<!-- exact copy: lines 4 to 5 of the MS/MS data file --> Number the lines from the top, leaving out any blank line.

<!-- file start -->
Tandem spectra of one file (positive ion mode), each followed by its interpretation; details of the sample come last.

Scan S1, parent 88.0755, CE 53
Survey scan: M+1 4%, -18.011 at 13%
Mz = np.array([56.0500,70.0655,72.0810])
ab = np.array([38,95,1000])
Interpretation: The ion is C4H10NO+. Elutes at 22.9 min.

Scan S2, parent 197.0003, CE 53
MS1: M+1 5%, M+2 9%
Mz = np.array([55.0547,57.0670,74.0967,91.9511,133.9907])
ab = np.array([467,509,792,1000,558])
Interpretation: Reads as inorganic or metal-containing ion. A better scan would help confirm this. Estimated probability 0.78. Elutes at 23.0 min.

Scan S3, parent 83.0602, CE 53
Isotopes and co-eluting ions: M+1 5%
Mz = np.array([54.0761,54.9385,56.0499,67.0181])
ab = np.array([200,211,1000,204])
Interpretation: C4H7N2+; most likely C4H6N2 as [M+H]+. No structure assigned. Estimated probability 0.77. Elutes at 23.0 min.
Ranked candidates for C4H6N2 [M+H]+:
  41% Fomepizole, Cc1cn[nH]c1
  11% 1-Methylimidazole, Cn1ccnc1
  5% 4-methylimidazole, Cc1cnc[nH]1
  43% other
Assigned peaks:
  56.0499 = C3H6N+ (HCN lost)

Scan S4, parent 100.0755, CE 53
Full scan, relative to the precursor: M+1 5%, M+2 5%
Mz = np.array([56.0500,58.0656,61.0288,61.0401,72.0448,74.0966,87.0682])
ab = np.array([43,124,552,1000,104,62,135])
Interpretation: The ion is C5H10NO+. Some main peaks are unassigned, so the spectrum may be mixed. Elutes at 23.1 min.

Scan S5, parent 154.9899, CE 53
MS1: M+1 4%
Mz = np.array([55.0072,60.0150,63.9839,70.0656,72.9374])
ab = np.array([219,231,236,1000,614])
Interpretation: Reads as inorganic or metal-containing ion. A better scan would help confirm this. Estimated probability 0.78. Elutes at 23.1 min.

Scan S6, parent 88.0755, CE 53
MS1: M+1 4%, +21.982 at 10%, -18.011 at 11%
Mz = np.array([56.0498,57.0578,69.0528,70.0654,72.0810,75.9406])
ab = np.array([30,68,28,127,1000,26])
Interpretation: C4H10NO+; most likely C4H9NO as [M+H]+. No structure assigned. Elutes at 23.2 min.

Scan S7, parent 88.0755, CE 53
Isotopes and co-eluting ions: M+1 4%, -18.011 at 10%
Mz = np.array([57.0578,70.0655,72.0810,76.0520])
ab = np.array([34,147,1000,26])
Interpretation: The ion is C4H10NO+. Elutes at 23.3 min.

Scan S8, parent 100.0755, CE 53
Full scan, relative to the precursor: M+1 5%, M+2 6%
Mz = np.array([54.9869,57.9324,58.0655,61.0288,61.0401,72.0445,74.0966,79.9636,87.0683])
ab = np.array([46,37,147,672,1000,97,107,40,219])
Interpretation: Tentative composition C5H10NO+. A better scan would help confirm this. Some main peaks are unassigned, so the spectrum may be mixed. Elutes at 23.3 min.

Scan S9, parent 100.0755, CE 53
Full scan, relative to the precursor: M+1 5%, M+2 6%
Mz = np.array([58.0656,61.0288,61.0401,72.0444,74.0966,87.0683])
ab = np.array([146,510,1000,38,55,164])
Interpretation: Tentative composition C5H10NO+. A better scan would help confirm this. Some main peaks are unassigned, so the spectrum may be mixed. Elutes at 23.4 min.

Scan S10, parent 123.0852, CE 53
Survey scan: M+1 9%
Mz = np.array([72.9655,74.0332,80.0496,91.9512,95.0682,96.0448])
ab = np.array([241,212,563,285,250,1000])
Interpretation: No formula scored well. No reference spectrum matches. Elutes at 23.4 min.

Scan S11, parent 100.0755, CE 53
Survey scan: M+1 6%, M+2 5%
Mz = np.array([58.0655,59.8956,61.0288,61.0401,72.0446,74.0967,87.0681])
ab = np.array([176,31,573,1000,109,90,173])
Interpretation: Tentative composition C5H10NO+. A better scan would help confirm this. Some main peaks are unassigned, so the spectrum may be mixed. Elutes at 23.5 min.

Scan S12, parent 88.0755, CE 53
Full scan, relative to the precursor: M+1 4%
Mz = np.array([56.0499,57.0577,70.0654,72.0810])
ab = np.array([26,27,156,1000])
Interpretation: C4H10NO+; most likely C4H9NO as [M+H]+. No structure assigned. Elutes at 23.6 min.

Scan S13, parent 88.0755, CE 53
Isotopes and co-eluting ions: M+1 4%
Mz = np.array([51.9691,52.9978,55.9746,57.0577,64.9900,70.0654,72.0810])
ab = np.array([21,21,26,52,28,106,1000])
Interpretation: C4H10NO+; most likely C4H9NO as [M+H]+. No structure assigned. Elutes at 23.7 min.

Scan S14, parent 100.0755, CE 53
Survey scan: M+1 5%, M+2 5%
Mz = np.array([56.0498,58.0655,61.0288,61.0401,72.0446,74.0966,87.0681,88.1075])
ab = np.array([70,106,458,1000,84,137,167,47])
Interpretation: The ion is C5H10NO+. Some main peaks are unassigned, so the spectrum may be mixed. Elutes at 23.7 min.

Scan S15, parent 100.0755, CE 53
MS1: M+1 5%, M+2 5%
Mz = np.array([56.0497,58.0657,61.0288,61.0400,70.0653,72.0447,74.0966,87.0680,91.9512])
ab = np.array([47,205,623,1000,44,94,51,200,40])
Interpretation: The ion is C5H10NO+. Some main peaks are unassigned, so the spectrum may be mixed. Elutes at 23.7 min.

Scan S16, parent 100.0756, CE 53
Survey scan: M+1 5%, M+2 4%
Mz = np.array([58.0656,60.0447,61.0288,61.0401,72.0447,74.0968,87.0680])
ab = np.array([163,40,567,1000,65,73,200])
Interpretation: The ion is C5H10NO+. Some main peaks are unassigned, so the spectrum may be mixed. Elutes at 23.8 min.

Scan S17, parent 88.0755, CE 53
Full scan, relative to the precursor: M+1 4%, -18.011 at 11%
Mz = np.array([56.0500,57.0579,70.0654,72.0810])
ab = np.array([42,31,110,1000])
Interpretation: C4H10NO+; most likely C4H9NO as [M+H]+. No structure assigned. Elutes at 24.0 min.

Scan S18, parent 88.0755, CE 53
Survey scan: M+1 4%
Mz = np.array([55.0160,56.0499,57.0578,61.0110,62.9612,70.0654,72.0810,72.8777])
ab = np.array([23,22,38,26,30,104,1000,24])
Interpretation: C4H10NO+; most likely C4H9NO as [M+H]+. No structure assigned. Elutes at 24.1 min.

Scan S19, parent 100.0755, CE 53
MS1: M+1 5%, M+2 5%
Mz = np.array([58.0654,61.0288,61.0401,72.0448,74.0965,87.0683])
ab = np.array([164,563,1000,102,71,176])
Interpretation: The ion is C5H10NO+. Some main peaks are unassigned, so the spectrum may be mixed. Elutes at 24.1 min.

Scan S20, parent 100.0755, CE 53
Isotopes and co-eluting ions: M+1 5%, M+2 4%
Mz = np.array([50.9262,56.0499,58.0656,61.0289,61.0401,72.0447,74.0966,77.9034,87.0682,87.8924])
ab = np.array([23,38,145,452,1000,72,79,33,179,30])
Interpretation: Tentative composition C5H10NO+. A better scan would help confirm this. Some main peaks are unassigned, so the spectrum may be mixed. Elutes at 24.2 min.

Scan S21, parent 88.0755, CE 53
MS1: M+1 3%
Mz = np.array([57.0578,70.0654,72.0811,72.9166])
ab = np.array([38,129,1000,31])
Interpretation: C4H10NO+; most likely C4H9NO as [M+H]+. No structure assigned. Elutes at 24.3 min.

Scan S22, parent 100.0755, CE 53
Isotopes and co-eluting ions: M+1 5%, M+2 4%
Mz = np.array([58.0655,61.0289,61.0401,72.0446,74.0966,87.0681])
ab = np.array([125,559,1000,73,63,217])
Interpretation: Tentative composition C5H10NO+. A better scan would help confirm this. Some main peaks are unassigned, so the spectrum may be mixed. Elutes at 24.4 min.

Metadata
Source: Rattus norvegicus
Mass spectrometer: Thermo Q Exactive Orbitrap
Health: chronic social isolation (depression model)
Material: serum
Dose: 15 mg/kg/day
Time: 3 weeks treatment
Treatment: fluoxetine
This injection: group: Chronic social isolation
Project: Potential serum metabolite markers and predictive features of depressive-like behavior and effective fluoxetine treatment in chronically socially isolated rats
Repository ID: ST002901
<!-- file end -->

Mz = np.array([56.0500,70.0655,72.0810])
ab = np.array([38,95,1000])